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August 13, 2003 » 1:22 am

Purple Numbers and Link Integrity

Danny Ayers is looking to implement Purple Numbers in his Wiki, and had the following question:    (66)

But is the expectation that the anchor will always refer to the same information item?    (67)

If we’re going for coolness, I think this may cause problems in the context of Wikis. Ok, pages come and go but the URI will (usually) always address something sensible – edit new page if the one originally addressed has gone.    (68)

But the Purple anchors are pointing to info-snippets that may be modified (no problem – it’s still conceptualy the same item) or be deleted (problem).    (69)

The expectation is that the information to which an anchor points may change. This is obviously not ideal.    (6A)

In March 2001, I wrote some notes for the Open Hyperdocument System entitled, “Thoughts on Link Integrity.” I had posted those notes to a mailing list, but those archives no longer exist, so I reproduce those thoughts below.    (6B)

Danny also mentioned using trackback as an aggregator of comments. There is such a system, which Chris Dent also mentions in his response: Internet Topic Exchange. We used it for the 2003 PlaNetwork Conference to aggregate blogs about the conference.    (6C)

Thoughts on Link Integrity    (6D)

We want the OHS to maintain link integrity across all documents. In other words, once you create a link to something, it should never break.    (6E)

The first requirement for link integrity is that documents are never deleted from the system. If you link to a document, and that document is subsequently removed, the link breaks. The only way to fix that link is to put the document back into the system.    (6F)

The second requirement is to have a logical naming scheme that is separate from the physical name and location of a document. On the web, if you have the document http://foo.com/bar.html, and you move it to http://foo.com/new/bar.html, links to the first URL break. You need a name for that document that will always point to the right place, even if the document is physically moved to a different part of the system.    (6G)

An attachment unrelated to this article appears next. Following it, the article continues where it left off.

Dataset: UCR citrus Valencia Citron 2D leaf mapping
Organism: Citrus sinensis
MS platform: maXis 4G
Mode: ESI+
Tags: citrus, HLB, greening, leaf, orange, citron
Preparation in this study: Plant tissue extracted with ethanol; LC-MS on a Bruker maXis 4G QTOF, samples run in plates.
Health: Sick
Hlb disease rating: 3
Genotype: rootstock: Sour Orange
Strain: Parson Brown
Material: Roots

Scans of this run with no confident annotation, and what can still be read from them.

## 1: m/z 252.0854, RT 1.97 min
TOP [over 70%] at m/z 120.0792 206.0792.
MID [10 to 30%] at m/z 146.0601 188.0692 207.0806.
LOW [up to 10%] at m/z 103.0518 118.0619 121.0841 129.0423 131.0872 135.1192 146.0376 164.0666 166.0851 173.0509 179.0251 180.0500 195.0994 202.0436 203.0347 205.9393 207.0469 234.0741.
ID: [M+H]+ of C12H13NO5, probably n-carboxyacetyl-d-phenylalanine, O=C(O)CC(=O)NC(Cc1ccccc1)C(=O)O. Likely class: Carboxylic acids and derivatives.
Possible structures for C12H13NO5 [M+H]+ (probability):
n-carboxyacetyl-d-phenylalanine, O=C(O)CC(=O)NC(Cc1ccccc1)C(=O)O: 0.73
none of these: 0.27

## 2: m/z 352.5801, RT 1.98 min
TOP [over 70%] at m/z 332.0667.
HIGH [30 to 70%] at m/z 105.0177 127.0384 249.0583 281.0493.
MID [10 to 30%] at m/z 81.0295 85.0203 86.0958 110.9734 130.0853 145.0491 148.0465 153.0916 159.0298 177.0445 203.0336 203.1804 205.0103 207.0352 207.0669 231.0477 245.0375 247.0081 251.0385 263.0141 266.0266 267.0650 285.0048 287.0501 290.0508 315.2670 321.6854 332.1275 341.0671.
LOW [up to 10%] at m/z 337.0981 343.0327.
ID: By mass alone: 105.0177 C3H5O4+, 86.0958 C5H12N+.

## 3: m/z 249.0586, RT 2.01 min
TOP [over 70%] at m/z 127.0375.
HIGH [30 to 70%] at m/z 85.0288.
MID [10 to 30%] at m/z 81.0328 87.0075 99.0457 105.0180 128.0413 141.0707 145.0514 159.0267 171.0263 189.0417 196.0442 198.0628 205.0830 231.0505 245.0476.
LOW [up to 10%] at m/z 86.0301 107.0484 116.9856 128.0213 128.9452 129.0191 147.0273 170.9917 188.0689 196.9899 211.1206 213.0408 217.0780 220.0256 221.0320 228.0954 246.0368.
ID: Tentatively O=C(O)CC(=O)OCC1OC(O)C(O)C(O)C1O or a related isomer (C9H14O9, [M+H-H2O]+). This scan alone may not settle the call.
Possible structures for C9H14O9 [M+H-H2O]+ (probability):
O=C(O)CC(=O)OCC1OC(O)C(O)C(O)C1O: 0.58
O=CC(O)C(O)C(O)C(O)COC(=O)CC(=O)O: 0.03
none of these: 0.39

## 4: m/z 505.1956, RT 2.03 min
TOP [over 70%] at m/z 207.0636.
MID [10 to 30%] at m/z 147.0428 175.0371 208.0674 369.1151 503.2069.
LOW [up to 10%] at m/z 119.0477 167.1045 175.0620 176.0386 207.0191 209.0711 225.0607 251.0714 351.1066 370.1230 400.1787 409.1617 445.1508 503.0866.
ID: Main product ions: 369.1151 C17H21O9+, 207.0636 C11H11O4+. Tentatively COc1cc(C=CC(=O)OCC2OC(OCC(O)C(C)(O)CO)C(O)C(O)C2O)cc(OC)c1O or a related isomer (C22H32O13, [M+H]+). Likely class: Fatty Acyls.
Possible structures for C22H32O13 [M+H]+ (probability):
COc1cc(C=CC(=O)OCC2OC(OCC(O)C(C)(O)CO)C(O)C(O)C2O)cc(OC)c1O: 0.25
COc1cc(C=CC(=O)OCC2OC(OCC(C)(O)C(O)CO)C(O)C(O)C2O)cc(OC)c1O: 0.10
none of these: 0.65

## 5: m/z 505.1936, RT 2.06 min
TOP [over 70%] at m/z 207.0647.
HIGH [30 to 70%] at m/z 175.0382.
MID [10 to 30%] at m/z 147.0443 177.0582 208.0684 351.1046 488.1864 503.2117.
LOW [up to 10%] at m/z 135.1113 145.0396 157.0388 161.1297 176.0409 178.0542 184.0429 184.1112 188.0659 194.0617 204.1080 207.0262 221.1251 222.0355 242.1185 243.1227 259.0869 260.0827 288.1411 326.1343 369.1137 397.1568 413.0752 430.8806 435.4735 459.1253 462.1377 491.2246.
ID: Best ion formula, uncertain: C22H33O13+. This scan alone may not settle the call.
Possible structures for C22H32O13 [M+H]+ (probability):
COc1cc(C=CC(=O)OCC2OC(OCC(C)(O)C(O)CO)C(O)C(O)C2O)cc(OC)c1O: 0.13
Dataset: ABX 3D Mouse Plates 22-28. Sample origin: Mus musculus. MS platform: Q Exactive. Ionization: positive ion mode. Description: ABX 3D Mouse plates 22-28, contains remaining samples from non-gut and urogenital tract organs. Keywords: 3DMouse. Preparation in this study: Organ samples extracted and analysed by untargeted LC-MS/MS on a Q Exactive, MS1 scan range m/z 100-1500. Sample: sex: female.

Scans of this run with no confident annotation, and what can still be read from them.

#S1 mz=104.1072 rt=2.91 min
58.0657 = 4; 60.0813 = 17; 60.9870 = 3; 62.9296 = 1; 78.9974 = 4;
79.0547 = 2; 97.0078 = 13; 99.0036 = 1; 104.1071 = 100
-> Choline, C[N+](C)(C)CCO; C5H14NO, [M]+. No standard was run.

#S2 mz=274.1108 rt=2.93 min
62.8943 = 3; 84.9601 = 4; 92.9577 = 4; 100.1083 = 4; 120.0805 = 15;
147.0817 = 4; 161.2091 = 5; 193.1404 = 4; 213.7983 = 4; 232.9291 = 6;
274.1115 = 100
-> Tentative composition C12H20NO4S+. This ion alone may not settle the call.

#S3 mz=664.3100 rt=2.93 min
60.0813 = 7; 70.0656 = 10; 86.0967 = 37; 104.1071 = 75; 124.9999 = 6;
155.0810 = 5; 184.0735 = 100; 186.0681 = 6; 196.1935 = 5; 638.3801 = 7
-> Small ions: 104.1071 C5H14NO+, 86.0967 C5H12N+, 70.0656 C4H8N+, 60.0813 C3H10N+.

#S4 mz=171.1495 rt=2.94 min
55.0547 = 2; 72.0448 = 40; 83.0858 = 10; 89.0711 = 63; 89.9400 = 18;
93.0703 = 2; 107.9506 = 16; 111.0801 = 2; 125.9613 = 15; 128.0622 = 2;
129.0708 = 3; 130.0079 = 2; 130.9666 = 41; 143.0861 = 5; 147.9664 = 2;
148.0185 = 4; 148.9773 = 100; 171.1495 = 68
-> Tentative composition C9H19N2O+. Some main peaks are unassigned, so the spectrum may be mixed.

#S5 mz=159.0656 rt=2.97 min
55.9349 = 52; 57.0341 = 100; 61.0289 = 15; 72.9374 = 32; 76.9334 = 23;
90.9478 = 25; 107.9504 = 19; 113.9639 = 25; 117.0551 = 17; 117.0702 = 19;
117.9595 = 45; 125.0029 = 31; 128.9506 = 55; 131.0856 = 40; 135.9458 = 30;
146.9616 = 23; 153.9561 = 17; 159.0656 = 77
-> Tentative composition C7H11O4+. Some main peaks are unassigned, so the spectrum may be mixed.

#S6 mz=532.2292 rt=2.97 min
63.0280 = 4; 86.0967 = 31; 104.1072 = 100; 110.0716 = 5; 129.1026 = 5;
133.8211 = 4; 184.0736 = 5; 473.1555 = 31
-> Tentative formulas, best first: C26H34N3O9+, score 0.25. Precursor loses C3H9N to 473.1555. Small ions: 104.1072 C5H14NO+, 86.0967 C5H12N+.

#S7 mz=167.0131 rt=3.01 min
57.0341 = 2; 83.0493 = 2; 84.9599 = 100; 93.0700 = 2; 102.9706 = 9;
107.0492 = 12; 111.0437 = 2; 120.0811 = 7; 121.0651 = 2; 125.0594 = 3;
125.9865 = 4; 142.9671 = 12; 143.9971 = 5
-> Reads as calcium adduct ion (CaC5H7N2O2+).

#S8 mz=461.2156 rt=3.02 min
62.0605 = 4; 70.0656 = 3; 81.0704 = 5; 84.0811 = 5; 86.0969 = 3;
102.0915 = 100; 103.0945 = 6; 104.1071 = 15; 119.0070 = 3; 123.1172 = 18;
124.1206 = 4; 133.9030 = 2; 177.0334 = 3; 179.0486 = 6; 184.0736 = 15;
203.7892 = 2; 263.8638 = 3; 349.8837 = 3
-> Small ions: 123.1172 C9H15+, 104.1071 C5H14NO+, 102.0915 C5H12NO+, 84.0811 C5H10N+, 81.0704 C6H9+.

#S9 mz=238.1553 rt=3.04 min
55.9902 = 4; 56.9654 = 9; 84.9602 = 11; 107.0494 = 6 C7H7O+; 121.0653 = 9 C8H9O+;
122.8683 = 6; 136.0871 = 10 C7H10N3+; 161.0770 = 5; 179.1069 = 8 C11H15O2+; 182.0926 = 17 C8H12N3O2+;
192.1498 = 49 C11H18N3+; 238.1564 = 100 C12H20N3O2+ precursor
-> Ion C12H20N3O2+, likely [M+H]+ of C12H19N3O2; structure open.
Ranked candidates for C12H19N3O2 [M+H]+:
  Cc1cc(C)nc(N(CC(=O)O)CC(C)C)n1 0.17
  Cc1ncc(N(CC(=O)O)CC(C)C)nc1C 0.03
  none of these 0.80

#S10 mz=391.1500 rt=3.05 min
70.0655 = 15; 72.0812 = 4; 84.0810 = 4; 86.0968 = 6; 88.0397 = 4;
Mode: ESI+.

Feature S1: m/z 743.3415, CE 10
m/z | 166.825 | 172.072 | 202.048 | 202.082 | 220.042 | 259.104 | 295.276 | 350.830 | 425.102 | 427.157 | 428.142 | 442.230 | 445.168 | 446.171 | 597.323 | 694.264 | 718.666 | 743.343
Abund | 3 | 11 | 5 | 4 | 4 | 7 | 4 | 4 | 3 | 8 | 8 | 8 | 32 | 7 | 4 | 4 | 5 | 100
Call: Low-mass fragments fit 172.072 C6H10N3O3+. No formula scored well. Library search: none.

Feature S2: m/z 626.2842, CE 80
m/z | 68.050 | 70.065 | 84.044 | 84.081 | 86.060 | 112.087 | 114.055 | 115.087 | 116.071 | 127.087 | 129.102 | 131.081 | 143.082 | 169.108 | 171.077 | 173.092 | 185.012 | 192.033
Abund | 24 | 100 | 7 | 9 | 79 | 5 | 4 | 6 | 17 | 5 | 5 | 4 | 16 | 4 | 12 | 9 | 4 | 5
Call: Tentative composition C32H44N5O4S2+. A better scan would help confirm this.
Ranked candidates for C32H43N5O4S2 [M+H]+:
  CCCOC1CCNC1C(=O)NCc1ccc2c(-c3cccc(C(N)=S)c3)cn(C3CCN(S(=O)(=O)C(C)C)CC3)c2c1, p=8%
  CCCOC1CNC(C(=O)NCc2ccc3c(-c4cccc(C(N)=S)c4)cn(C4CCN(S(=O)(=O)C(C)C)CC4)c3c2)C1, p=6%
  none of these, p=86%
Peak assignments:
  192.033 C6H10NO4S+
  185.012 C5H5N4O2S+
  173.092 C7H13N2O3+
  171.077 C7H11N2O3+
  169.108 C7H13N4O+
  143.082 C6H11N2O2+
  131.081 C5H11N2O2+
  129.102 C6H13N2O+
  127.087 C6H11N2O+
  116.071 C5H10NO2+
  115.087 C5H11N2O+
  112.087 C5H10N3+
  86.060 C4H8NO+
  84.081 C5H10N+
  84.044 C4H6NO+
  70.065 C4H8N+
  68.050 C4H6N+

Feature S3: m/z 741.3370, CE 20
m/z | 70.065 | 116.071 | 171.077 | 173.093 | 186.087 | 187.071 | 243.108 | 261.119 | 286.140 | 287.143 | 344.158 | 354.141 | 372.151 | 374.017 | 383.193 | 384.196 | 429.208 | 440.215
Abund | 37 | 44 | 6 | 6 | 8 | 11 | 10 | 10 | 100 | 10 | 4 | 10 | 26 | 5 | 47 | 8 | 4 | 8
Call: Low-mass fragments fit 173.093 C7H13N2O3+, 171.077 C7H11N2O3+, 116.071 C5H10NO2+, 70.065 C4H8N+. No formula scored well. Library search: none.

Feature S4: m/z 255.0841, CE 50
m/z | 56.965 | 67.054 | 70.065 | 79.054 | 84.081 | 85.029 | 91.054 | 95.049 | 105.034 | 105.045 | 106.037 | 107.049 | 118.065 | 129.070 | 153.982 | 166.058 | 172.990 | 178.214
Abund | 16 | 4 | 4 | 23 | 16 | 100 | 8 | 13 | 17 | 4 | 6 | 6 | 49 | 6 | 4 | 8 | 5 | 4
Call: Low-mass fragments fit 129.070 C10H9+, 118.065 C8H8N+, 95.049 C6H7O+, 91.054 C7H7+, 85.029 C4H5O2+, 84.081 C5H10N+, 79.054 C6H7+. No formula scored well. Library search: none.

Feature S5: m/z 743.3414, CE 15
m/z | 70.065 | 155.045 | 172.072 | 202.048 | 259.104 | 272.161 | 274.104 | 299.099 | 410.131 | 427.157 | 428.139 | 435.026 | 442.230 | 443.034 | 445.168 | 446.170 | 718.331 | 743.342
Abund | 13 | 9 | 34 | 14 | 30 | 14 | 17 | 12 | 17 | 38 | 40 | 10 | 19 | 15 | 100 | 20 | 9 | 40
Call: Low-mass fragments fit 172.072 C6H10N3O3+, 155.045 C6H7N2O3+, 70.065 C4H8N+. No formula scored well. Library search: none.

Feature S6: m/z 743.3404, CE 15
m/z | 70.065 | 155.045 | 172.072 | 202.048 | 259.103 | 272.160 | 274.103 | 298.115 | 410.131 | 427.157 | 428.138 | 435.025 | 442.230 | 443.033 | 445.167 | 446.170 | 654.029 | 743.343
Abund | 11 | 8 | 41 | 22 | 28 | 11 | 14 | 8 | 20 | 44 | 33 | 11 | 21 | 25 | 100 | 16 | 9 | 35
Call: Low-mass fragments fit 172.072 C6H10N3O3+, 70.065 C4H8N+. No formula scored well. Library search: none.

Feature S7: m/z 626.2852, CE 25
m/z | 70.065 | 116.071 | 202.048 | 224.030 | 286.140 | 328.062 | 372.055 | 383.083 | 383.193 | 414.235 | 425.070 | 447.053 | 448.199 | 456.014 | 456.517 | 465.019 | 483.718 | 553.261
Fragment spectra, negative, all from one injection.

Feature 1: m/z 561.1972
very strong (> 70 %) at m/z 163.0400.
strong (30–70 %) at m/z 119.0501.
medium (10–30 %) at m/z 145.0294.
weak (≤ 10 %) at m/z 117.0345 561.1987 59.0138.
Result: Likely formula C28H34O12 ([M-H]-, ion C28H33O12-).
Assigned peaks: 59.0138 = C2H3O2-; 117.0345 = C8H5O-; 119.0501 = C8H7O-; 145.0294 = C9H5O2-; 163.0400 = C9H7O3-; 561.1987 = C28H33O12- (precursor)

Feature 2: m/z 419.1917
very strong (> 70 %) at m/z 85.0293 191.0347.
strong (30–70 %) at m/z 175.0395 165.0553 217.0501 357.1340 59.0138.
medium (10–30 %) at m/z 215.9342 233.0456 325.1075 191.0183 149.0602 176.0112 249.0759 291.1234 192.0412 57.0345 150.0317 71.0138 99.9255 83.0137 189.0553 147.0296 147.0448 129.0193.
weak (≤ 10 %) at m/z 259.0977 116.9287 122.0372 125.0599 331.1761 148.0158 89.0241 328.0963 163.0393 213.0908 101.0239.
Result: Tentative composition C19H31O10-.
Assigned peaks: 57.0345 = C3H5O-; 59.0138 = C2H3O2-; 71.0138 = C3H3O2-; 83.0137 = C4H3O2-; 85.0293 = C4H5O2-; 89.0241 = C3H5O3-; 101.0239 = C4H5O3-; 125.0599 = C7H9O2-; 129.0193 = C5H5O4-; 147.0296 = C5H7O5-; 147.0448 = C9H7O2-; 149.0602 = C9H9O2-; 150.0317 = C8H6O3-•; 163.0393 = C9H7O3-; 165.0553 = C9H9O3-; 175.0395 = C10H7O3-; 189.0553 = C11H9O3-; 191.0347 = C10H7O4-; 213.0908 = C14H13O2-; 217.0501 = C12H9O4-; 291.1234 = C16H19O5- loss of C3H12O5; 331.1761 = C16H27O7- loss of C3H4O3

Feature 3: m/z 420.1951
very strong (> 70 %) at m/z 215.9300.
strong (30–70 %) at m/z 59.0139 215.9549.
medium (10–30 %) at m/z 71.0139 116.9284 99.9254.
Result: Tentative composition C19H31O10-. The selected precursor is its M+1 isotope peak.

The third requirement is version control. This is where things start to get a little hairy. Version controlled systems are insert-only. In theory, nothing is ever removed. This satisfies the first requirement.    (6H)

However, in a useful DKR, links don’t just not break, they also evolve. Suppose you have a document, foo.txt, that contains the following text:    (6I)

  These are the dasy that try men's souls.    (6J)
  Example. foo.txt, version 1.    (6K)

Note that there’s a typo — “dasy” should be “days.”    (6L)

Now suppose someone creates a link to this sentence in this version of the document. Suppose that afterwards, you notice the typo and correct it. This results in a new version of the document:    (6M)

  These are the days that try men's souls.    (6N)
  Example. foo.txt, version 2.    (6O)

If your links neither broke nor evolved, then the original link would continue to point to version 1 of the document, not this new version. However, this does not always seem to be desirable behavior. If I created a link to this sentence — essentially designating it interesting and relevant content — when the typo is corrected, I’d prefer that the link now point to the corrected document, version 2.    (6P)

This is certainly doable. The system could automatically assume that the link pointing to the first sentence in version 1 should now point to the first sentence in version 2.    (6Q)

However, there are two scenarios when this would not be the correct behavior. First, what if, instead of fixing the typo, the sentence was changed to:    (6R)

  Livin' la vida loca.    (6S)
  Example. foo.txt, version 3.    (6T)

If the purpose of the link is to designate the target content as relevant, then the content of the first sentence of this third version no longer applies, because the meaning of the sentence has completely reversed.    (6U)

Second, what if the link is from an annotation that says, “There’s a typo in this sentence”? In this case, you would want the link to point only to version 1, since the typo does not exist in version 2 (and, for that matter, in version 3).    (6V)

How can we accomodate these scenarios? One solution would be to allow the user to define how the link should evolve with new versions of the document. So, for example, you could specify that the link that points to the first sentence in version 1 should also point to the first sentence in some number of subsequent versions of foo.txt.    (6W)

Another solution would be to have the system automatically notify everyone who has linked to a document (or who has otherwise registered for notification) that the document has changed, and have those people manually update their links, possibly providing suggestions as to how to update the links.    (6X)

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